The Organization of the Petroleum Exporting Countries and their allies will have a lot on their minds on Tuesday when they gather via teleconference to assess the latest developments in the oil sector.
Crude oil prices are set to tally a second-straight monthly gain, with demand for fuel expected to rise as the U.S. Memorial Day weekend marks the traditional start to the American summer driving season. The potential revival of the 2015 Iran nuclear deal, however, threatens to add a significant amount of crude to the global market.
The recent surge in oil prices “will not go unnoticed” in the upcoming gathering of major oil producers, a group known as OPEC+, Phillip Streible, chief market strategist at Blue Line Futures, told MarketWatch.
The recent surge in oil prices “will not go unnoticed” at Tuesday’s OPEC+ meeting.
— Phillip Streible, Blue Line Futures
U.S. benchmark West Texas Intermediate oil was looking at a monthly rise of over 5% and the global benchmark Brent was up more than 3% this month as of Thursday’s price settlements, according to Dow Jones Market Data.
On Thursday, July WTI oil
settled at $66.85 a barrel, the highest front-month finish since October 2018. July Brent
traded ended at $69.46 on Thursday, the highest in over a week. Prices in Friday dealings wavered between minor losses and gains.
Given the increasing demand and decreasing supply, this could be the “best opportunity” for OPEC+ to increase production, said Streible.
Over the past four weeks, the market has seen U.S. crude inventories reported by the Energy Information Administration “drift lower” and they remain well below the five-year average, “making supplies uncomfortably tight heading into the summer driving season,” said Streible, suggesting that those factors may lead OPEC+ to continue its gradual production increase.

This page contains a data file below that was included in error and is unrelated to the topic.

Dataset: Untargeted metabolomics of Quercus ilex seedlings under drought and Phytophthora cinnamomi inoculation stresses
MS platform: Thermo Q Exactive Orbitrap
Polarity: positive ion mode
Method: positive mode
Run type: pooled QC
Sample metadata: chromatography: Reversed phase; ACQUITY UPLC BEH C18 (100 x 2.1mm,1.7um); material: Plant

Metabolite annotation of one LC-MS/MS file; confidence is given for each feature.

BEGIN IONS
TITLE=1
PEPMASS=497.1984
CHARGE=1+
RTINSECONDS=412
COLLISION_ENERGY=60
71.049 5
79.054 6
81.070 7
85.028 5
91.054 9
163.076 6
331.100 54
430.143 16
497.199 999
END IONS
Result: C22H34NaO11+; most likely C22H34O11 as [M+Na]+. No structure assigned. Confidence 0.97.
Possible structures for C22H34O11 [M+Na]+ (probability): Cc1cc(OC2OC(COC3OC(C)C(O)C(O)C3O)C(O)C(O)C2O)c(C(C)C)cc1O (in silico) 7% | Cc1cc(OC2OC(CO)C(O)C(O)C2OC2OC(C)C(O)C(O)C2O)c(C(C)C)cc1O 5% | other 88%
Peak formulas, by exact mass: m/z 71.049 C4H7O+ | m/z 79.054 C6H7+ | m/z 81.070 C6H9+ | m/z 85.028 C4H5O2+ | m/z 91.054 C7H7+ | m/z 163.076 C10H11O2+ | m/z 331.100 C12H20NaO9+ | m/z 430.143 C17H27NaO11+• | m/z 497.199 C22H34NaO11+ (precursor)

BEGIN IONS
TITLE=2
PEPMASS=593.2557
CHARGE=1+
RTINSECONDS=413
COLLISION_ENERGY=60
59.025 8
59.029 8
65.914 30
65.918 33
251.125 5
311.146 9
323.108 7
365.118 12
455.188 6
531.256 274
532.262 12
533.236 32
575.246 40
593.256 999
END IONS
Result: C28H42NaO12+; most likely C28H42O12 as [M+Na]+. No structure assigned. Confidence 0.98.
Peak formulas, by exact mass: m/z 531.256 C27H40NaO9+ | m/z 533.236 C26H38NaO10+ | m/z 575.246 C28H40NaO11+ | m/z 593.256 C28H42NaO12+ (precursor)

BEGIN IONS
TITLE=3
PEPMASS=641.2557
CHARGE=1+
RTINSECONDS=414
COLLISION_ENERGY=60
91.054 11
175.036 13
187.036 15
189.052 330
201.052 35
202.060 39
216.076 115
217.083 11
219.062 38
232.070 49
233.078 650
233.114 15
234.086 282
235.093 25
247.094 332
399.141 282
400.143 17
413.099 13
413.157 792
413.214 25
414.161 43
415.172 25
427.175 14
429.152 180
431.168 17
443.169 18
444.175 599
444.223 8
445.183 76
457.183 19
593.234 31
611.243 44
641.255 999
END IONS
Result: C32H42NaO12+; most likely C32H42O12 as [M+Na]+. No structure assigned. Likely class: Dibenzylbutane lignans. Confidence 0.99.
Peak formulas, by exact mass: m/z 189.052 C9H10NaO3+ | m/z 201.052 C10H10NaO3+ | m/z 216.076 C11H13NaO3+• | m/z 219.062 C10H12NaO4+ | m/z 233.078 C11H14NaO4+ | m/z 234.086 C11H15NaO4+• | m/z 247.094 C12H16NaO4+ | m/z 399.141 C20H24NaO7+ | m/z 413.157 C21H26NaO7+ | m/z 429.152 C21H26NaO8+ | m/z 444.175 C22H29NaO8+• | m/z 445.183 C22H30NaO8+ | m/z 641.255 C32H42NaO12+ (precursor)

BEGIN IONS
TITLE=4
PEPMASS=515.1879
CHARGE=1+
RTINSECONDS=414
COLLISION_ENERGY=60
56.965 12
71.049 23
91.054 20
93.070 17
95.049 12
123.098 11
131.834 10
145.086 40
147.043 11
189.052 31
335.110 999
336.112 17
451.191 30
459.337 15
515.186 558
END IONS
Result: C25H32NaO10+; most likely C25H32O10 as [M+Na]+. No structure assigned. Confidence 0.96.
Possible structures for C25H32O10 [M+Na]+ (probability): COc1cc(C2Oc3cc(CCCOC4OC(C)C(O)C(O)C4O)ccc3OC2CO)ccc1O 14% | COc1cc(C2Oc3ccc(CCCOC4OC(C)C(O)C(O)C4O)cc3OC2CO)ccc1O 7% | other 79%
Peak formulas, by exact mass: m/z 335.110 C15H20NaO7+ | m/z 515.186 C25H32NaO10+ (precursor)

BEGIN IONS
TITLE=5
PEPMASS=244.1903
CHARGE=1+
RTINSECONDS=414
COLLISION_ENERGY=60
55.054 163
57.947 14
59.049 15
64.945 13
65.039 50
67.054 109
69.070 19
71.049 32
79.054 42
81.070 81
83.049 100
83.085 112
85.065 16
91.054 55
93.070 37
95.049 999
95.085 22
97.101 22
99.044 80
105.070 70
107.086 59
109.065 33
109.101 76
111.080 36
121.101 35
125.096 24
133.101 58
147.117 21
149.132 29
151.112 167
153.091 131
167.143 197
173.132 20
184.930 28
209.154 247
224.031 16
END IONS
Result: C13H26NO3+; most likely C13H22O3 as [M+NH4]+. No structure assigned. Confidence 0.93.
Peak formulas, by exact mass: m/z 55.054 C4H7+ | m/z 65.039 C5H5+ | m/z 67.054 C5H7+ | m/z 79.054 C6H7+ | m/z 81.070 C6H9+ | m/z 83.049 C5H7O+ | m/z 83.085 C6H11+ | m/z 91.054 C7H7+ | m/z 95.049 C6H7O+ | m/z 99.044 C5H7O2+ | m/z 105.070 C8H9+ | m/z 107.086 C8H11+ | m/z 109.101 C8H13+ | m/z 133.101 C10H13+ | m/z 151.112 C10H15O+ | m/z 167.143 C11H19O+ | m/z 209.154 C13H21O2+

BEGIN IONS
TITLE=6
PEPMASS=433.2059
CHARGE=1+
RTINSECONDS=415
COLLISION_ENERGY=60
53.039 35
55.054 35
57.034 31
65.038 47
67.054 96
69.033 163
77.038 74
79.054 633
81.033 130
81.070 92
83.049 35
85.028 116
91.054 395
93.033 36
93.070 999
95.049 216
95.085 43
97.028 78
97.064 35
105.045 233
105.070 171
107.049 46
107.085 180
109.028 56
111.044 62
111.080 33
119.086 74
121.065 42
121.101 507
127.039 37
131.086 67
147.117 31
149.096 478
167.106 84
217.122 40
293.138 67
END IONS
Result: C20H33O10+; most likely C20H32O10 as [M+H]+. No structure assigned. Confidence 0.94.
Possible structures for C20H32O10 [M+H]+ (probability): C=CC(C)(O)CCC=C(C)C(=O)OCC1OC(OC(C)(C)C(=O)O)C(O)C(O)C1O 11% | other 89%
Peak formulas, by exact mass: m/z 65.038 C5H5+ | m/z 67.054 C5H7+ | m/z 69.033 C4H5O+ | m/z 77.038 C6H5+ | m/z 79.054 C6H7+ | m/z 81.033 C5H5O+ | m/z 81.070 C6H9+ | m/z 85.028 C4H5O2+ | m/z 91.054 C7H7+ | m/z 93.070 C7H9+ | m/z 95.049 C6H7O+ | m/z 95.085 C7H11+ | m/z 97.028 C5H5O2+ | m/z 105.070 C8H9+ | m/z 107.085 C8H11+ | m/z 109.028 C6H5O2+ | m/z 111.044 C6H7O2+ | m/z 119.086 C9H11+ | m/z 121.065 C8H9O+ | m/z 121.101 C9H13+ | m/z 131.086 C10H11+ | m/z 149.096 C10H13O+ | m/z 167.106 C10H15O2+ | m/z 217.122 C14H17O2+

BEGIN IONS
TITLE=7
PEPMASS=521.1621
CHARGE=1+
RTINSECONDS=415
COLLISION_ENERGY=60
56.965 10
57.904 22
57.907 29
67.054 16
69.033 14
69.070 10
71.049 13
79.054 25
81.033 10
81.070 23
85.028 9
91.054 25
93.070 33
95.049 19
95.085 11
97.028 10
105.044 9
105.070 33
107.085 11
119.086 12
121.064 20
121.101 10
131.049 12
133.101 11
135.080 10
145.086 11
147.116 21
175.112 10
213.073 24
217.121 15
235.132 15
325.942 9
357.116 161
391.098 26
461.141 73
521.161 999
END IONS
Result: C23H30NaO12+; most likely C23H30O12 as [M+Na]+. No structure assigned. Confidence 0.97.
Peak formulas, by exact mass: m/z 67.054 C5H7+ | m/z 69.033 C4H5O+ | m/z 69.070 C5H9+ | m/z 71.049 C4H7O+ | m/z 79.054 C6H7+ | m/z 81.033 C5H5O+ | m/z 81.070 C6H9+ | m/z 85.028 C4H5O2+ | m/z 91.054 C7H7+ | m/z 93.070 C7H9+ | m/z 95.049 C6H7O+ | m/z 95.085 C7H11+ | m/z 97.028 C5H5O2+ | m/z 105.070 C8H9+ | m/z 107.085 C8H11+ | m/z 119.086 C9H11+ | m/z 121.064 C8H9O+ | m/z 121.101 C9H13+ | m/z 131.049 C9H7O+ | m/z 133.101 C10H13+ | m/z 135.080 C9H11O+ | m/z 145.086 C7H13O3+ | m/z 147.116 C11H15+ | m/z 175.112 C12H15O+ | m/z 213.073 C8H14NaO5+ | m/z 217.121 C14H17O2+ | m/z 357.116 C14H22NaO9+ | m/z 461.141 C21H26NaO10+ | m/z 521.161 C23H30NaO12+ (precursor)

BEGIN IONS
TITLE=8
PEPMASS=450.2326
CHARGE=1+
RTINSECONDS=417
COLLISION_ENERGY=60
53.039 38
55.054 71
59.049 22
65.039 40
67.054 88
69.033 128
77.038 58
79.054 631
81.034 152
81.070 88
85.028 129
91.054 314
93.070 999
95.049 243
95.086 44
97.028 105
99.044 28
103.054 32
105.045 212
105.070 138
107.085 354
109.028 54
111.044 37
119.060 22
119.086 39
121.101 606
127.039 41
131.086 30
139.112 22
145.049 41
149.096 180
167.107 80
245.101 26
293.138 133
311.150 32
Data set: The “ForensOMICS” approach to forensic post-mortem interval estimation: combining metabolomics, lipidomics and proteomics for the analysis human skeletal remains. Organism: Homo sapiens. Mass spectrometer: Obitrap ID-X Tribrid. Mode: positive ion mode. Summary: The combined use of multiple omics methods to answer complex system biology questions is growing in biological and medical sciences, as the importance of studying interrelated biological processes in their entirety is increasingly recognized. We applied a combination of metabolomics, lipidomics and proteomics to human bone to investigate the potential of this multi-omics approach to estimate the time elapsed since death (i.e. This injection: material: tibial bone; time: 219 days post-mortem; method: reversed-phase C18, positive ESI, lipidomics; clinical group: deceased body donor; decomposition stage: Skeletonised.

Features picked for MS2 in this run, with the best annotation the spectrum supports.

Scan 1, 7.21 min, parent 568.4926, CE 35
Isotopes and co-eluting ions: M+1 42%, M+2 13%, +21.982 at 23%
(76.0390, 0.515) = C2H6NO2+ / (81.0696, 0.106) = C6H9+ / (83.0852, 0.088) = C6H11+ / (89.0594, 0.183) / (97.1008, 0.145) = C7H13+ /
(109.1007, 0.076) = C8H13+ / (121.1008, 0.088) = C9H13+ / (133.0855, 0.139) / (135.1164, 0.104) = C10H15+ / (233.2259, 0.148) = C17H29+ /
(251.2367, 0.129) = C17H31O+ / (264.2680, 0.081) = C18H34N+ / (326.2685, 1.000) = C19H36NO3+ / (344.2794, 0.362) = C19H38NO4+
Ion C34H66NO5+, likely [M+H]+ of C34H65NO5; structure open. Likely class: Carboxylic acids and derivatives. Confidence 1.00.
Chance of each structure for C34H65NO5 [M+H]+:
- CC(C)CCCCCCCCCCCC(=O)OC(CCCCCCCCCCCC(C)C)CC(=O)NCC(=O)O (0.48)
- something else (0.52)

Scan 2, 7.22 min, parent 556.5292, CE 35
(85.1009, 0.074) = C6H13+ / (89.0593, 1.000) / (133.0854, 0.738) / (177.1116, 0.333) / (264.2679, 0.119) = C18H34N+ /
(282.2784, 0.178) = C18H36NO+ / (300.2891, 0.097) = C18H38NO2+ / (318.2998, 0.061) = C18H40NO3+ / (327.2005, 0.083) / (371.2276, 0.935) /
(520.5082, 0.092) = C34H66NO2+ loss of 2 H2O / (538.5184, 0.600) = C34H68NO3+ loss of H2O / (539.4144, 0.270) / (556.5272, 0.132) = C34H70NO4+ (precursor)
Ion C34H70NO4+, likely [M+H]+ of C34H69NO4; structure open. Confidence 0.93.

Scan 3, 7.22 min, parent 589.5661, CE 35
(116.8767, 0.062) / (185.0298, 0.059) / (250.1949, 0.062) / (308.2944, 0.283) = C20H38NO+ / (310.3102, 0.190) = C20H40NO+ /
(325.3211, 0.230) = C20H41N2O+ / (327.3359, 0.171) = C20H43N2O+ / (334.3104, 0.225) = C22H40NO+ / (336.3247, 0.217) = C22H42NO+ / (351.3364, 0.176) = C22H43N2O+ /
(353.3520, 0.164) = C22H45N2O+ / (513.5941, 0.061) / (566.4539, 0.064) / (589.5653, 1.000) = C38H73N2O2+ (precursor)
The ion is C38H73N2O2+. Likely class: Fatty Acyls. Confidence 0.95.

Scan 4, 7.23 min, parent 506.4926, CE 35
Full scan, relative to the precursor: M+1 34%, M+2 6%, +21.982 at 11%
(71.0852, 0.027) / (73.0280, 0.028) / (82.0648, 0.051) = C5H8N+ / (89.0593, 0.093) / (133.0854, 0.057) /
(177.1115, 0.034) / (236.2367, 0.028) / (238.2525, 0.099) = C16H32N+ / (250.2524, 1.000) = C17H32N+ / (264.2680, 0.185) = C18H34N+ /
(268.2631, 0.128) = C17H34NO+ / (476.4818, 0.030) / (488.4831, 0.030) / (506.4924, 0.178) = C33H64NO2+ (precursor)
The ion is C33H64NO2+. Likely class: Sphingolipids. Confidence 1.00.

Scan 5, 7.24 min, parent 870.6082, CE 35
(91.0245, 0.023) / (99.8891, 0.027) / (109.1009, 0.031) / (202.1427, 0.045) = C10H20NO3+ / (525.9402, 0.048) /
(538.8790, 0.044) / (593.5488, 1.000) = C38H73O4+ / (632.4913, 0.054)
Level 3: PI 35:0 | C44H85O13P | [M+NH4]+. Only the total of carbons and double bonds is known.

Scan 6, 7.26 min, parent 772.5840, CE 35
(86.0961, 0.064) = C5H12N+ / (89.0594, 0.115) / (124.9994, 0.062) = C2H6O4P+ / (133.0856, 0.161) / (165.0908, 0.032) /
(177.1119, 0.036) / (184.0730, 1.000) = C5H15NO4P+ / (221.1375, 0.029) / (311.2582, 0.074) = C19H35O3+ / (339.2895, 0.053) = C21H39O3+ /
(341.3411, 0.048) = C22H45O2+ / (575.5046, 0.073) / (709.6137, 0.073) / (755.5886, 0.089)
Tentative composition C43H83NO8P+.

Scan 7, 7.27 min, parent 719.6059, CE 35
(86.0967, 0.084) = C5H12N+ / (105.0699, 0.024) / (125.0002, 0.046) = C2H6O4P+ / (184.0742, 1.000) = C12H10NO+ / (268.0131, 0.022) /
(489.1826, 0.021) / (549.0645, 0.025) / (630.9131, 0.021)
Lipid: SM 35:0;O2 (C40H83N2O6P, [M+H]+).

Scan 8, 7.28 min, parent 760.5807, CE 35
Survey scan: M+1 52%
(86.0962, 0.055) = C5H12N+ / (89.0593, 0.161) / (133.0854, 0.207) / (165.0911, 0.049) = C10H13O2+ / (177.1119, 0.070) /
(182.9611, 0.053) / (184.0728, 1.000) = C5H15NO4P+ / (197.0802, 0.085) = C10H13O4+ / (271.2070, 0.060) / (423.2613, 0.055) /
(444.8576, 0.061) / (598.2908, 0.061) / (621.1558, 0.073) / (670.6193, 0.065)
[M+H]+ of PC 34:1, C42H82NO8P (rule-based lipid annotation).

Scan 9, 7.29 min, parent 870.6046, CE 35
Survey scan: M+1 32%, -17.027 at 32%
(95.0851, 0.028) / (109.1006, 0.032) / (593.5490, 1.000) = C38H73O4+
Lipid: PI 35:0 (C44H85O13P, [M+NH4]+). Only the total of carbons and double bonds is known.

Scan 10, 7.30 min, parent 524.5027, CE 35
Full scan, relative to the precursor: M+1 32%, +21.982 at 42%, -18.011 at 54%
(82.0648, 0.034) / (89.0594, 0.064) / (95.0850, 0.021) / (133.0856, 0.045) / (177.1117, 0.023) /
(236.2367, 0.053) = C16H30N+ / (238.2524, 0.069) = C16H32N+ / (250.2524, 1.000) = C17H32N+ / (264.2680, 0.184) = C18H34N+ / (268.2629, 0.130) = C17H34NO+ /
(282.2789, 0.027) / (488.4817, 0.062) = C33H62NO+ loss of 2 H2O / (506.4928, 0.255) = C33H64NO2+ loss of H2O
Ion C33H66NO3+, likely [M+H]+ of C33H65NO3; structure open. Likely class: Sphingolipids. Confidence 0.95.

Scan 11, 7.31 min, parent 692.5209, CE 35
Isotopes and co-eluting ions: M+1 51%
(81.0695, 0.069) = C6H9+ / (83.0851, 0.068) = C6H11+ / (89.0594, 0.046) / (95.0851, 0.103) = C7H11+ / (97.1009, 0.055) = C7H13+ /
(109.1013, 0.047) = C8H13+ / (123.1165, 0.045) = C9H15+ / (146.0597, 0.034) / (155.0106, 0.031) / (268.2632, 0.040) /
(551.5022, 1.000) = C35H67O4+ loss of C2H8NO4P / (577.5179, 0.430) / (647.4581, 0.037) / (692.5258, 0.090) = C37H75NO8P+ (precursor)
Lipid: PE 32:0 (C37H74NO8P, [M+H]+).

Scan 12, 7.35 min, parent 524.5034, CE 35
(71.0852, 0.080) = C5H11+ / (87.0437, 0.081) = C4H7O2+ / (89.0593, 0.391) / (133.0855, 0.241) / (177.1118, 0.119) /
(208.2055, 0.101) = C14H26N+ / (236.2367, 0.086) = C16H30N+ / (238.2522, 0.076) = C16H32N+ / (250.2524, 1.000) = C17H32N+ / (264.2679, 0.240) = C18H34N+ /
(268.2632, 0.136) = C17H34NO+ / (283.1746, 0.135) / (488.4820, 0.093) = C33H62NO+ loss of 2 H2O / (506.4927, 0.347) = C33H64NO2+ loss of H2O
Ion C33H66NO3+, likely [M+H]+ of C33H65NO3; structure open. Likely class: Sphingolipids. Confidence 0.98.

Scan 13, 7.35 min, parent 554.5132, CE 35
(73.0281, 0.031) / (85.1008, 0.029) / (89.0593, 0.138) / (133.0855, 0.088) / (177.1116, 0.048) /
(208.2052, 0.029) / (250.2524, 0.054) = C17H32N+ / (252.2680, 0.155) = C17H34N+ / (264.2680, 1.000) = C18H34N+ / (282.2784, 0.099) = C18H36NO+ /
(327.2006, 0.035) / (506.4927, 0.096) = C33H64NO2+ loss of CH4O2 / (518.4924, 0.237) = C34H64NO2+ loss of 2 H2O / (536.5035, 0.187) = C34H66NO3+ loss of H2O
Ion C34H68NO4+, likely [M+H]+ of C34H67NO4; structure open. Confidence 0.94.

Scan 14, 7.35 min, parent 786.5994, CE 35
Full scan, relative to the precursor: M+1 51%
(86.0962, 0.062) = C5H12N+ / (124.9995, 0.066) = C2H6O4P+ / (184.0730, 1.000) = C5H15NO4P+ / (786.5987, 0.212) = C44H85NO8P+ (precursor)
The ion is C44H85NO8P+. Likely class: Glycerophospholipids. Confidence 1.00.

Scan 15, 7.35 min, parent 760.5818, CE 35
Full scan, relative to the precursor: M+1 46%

OPEC+ current agreement calls for a gradual climb in crude production. Those increases began in May and would run through July.
In a note dated Thursday, analysts at RBC Capital Markets, said the producer group will “stick with the cautious production return schedule” that it agreed to in April.
Russia is likely to “seek to accelerate the pace of the ramp up” in output, but Saudi Arabia’s Minister of Energy Prince Abdulaziz bin Salman may call for “keeping the more conservative increase given the high COVID case counts in India and Japan, as well as the looming return of Iranian exports in the back half of the year,” they said.
Talks over reviving a nuclear deal with Iran have been ongoing since April. An agreement between world powers and Iran could lead the U.S. to lift sanctions on Tehran, allowing it to boost global oil supplies.
With the Iran nuclear deal “seemingly on the cusp of being revived, the lifting of sanctions could see a further 1.1 [million barrels per day] of oil added to the market by the end of the year,” said James Swanston, middle East and North African economist at Capital Economics, in a Thursday note. That could prompt the rest of OPEC+ to “take a more tempered approach to raising output to ease any downward pressure on oil prices.”
RBC analysts said they are aware of the Saudi oil minister’s “predilection for producing surprise endings,” but still think his desire to ensure “sustainability and stability” in the market will lead him to continue the current course on output for now.
That means OPEC+ will most likely continue to “incrementally” add 350,000 barrels per day and 441,000 barrels per day in June and July, with Saudi Arabia bringing back 350,000 barrels per day and 400,000 barrels per day of its unilateral cut from early this year, the RBC analysts said.